One of my favorite threads at the bulletin board asks folks to share the steepest local hikes.

Hobbs Road Shortcut

There’s wide consensus that a section of old gravel road at Henry Coe State Park known as the Hobbs Road Short Cut (above) takes the prize, with 1,500 feet of climb in 1.3 miles — a 22 percent grade. I introduced myself to this beast at the height of summer a few years back and learned the folly of setting out on very sunny days with highs in the upper 90s, then tackling one of the area’s most notorious hills. Can’t remember sweating that hard, before or since — went through two gallons of water was still thirsty when I got done.

Mount Olympia Trail

Another doozy is the Mount Olympia Trail (above) at Mount Diablo State Park; I’m pretty sure it’s steeper than the Short Cut. I tried it once as a rookie, managed to get lost on the way back down and had to do even more climbing to get unlost. Stayed away for a very long time till I did the famed Diablo Three Peaks route; it was still a monster climb but expecting pure hell made it seem like an almost acceptable purgatory.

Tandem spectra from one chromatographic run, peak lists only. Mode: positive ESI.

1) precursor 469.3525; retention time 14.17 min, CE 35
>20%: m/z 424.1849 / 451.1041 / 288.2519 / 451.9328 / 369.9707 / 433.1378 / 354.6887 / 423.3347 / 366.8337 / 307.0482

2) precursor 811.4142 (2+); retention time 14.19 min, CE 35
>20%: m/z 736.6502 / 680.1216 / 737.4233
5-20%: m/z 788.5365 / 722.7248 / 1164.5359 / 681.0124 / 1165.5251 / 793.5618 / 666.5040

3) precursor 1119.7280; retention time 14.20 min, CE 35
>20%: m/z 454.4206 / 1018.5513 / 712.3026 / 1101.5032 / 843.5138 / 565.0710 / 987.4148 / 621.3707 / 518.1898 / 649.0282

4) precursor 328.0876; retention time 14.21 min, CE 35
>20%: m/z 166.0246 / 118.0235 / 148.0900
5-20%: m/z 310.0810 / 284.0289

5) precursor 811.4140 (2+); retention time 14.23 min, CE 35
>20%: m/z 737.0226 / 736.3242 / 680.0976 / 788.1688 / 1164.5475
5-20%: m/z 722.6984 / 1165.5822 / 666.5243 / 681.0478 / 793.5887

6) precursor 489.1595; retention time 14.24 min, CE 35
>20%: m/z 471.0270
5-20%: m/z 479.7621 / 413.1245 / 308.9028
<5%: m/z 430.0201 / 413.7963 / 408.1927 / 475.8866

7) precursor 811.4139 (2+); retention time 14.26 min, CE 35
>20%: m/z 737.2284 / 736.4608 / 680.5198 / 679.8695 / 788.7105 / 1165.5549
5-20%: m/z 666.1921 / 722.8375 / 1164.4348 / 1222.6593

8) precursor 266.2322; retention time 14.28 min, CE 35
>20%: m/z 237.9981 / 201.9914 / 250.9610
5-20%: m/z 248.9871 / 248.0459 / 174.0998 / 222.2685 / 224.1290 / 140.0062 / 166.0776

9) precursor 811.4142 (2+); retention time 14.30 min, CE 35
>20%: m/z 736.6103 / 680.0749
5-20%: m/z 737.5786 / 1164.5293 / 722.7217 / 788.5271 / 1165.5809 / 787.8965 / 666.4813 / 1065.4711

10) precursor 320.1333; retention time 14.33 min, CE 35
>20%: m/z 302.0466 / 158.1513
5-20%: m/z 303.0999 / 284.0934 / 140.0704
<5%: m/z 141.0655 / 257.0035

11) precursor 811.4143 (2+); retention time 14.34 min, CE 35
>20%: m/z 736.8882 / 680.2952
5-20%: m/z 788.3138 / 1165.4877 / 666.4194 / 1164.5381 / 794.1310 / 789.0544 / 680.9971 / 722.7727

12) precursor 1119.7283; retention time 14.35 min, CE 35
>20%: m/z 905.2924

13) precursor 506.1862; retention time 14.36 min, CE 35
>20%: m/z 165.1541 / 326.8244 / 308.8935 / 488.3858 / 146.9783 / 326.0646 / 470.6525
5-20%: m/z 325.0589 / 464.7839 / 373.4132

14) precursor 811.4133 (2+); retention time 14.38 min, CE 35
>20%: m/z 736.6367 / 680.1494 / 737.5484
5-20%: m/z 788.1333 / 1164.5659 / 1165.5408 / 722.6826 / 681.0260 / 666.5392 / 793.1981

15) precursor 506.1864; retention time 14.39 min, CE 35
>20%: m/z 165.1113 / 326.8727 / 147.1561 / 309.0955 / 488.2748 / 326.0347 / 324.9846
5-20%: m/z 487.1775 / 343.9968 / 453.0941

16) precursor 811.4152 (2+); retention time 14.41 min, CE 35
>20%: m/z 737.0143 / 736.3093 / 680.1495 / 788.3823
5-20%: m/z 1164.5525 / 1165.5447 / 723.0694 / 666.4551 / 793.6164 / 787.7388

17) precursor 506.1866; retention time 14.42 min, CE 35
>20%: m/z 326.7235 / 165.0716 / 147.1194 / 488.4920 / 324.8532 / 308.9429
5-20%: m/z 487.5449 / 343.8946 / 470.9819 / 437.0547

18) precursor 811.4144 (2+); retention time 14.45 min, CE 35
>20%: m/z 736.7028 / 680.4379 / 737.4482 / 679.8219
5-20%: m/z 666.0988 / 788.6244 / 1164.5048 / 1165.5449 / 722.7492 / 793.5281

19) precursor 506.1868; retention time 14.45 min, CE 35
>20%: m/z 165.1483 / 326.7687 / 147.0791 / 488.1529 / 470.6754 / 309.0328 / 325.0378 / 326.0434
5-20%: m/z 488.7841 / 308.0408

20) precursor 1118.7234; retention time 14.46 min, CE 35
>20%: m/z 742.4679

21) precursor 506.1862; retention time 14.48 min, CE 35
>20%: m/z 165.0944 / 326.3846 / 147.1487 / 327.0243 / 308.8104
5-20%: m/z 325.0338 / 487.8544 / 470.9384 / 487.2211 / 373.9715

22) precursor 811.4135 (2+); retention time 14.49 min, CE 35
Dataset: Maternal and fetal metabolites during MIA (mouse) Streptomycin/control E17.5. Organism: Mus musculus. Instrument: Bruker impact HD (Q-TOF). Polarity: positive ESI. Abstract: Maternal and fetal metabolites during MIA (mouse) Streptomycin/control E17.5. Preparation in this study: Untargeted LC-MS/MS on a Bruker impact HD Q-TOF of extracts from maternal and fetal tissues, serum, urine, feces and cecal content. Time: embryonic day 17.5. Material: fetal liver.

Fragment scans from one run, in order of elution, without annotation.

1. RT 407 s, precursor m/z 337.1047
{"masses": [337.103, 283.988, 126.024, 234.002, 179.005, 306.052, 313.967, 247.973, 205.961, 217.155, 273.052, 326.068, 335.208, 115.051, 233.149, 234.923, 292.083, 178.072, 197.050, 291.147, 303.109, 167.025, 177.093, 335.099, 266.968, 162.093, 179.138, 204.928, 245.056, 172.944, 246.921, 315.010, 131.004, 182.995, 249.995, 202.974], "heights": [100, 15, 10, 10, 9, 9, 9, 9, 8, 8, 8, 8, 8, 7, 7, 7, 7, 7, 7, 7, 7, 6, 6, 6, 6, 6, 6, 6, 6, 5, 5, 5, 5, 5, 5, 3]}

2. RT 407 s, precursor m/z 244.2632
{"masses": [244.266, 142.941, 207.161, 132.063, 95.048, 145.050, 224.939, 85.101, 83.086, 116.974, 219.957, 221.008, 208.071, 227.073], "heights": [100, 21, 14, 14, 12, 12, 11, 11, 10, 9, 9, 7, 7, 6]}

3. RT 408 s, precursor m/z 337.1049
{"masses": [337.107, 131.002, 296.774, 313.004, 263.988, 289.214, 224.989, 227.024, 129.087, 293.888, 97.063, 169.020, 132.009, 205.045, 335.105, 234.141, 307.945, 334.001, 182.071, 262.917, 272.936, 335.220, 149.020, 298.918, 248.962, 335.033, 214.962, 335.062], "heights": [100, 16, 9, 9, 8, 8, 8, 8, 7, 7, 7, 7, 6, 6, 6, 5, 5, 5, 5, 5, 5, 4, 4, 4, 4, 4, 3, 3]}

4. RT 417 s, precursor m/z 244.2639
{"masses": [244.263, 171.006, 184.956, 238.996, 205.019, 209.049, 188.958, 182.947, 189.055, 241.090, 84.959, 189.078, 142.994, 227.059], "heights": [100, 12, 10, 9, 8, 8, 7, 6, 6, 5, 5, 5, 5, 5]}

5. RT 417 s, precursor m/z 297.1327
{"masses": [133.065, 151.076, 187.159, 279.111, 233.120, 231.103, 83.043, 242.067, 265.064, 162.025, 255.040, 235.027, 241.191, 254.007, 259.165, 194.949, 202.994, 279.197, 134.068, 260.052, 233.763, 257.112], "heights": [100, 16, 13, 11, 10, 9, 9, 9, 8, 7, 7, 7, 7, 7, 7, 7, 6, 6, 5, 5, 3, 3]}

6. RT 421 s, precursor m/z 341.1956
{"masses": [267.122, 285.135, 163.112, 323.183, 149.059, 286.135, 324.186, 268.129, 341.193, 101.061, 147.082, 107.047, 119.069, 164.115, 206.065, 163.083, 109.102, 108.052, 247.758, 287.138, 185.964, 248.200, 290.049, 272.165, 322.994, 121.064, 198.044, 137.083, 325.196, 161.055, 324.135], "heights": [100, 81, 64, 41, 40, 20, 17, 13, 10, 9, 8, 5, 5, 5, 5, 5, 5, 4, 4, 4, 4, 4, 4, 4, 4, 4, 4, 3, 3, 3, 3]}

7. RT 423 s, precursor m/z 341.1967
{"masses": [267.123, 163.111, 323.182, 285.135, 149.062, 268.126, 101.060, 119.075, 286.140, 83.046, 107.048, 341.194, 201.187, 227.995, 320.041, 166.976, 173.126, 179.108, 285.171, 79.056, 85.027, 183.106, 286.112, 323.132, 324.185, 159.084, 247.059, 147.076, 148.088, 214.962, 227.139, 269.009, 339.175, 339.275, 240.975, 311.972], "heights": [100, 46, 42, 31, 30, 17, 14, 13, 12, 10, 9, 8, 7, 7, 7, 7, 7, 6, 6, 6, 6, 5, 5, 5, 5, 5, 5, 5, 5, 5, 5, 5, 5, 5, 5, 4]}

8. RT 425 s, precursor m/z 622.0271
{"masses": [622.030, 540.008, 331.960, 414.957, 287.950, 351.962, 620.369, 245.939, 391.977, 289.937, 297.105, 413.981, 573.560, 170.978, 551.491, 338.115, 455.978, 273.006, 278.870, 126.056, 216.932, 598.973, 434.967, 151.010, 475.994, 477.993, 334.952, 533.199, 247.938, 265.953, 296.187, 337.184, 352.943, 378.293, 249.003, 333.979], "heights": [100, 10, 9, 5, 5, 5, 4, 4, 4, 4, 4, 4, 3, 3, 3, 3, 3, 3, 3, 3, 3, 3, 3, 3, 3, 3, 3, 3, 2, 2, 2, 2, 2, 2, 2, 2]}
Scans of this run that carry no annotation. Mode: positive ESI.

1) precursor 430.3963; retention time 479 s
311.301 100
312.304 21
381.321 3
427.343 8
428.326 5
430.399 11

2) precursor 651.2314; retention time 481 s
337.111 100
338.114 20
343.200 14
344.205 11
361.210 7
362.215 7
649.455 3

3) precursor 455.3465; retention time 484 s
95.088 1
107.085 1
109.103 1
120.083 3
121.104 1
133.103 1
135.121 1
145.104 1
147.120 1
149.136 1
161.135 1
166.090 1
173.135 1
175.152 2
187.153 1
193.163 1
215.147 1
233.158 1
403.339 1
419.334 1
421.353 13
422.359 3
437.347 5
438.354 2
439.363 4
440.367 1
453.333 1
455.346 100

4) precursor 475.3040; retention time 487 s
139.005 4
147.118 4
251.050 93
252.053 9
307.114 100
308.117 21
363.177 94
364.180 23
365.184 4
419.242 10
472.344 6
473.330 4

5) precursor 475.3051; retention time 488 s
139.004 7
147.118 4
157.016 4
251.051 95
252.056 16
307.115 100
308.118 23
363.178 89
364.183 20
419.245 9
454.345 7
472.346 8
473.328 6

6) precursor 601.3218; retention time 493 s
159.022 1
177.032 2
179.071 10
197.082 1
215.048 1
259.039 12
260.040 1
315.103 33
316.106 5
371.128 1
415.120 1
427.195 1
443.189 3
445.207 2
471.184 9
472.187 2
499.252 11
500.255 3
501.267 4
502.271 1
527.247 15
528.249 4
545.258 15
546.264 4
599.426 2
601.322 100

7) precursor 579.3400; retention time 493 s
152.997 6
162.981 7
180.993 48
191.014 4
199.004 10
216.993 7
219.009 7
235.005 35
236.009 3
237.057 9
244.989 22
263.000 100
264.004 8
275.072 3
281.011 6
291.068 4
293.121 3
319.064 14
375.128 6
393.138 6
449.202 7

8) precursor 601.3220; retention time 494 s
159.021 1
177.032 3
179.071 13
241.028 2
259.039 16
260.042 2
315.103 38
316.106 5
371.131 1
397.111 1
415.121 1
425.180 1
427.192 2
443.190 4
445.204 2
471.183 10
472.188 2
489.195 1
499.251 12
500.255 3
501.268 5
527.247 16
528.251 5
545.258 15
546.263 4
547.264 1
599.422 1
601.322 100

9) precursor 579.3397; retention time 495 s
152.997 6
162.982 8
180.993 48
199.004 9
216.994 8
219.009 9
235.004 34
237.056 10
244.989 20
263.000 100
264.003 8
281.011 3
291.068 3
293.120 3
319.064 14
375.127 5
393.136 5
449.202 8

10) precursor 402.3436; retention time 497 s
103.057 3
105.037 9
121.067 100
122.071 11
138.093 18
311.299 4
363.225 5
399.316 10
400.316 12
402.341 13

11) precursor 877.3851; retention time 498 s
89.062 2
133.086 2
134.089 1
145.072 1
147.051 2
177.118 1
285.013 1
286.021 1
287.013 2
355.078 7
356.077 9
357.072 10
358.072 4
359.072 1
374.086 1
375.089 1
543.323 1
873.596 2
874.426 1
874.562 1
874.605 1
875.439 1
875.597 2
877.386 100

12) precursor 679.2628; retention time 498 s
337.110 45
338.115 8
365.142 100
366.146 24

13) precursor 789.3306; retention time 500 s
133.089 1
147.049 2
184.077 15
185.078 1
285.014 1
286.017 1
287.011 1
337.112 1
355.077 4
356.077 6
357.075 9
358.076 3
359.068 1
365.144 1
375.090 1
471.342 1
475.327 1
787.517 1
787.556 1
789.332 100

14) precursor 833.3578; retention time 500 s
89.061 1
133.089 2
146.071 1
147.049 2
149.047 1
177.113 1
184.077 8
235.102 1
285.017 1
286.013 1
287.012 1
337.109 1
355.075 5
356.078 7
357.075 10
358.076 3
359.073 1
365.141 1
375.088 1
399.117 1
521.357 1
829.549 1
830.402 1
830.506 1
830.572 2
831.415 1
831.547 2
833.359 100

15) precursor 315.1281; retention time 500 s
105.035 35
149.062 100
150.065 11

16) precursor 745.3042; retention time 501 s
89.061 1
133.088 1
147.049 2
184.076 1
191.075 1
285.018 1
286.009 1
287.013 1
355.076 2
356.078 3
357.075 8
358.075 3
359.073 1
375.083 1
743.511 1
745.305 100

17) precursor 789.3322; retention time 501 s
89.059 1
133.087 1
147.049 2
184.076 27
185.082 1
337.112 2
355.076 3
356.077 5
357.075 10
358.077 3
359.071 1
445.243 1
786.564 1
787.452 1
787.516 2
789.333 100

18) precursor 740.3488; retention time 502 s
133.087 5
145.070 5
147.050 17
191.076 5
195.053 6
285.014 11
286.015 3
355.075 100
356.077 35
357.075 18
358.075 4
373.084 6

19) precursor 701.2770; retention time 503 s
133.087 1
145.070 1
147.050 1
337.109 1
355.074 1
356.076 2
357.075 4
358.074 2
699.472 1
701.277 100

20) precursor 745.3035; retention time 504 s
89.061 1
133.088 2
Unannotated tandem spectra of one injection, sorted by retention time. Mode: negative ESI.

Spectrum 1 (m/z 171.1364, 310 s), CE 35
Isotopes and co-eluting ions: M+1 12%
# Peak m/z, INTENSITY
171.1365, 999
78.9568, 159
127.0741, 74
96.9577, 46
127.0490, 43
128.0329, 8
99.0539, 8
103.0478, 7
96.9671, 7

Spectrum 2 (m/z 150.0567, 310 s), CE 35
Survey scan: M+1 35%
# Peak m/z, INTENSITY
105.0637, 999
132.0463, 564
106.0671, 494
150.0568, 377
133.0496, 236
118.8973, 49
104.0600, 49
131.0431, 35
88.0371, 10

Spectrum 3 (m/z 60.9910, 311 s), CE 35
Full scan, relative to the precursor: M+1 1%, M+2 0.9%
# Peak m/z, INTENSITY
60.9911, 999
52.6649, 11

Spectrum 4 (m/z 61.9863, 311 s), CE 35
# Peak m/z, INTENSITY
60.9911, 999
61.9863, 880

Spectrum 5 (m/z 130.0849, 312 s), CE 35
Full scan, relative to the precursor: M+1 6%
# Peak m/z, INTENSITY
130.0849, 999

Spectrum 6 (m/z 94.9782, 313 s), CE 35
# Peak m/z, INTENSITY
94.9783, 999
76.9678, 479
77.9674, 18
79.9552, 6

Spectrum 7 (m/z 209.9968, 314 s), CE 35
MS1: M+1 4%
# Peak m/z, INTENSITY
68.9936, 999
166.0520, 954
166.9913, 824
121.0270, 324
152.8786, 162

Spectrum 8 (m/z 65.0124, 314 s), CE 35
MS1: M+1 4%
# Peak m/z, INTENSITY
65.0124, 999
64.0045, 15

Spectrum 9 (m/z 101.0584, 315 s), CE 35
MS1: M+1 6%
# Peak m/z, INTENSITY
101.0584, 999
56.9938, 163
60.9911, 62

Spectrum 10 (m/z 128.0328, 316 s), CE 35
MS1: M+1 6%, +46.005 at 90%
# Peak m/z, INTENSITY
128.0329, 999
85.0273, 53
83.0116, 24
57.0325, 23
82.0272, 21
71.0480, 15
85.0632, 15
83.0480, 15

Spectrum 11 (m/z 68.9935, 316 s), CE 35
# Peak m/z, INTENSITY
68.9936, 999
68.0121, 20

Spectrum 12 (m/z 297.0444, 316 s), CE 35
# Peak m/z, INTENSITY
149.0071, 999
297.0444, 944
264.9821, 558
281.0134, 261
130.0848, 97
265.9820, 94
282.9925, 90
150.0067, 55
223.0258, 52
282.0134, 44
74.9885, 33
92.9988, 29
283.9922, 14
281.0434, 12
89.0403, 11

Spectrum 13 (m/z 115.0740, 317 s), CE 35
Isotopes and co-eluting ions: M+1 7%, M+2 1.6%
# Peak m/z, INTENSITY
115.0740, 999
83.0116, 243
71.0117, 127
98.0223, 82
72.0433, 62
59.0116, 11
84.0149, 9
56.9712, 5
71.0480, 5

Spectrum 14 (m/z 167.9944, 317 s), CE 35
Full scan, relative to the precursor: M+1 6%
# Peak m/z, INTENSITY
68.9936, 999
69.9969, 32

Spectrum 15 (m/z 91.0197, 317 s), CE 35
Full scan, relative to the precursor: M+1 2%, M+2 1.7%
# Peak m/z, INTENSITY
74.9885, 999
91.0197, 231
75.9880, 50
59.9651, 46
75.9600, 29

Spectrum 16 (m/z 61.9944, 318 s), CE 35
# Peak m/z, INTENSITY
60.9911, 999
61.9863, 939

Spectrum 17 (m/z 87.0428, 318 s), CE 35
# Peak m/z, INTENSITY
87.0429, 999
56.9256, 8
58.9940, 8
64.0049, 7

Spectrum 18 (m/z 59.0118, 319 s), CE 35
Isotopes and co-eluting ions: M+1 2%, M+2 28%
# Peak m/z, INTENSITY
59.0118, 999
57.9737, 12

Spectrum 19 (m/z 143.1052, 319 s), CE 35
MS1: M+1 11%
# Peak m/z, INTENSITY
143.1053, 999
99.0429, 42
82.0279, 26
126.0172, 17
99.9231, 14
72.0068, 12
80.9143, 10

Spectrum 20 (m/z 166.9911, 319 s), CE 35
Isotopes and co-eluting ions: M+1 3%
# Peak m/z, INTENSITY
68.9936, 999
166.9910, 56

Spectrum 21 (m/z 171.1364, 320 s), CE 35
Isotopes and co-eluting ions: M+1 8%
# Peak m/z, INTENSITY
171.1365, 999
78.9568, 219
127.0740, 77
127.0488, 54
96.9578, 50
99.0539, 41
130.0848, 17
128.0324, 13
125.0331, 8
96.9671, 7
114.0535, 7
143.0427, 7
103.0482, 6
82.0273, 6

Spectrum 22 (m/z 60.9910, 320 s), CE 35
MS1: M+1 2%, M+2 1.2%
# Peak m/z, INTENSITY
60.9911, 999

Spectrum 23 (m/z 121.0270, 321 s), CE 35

Washburn Trail

Yet another doozy: The Washburn Trail (above) at Grant County Park. I’m not sure of the elevation gain, but it familiarized me with the concept of a “point of despair,” the realization after the first mile’s slog that there are more miles to follow, all up.

The common thread among all these “trails” is that they’re really just old gravel roads designed for motorized travel, not remotely suited to hiking. I climbed ’em for the same reason I’ve gone from valley level to summits of Mount Diablo, Mission Peak and several sites along the spine of the Santa Cruz Mountains. Not because they are fun, but because of some inscrutable imperative that they must be done.

Must be that climbing to high ground conferred survival benefits on our oldest ancestors and their genetic gift to us is that urge triggered by the sight of a hill.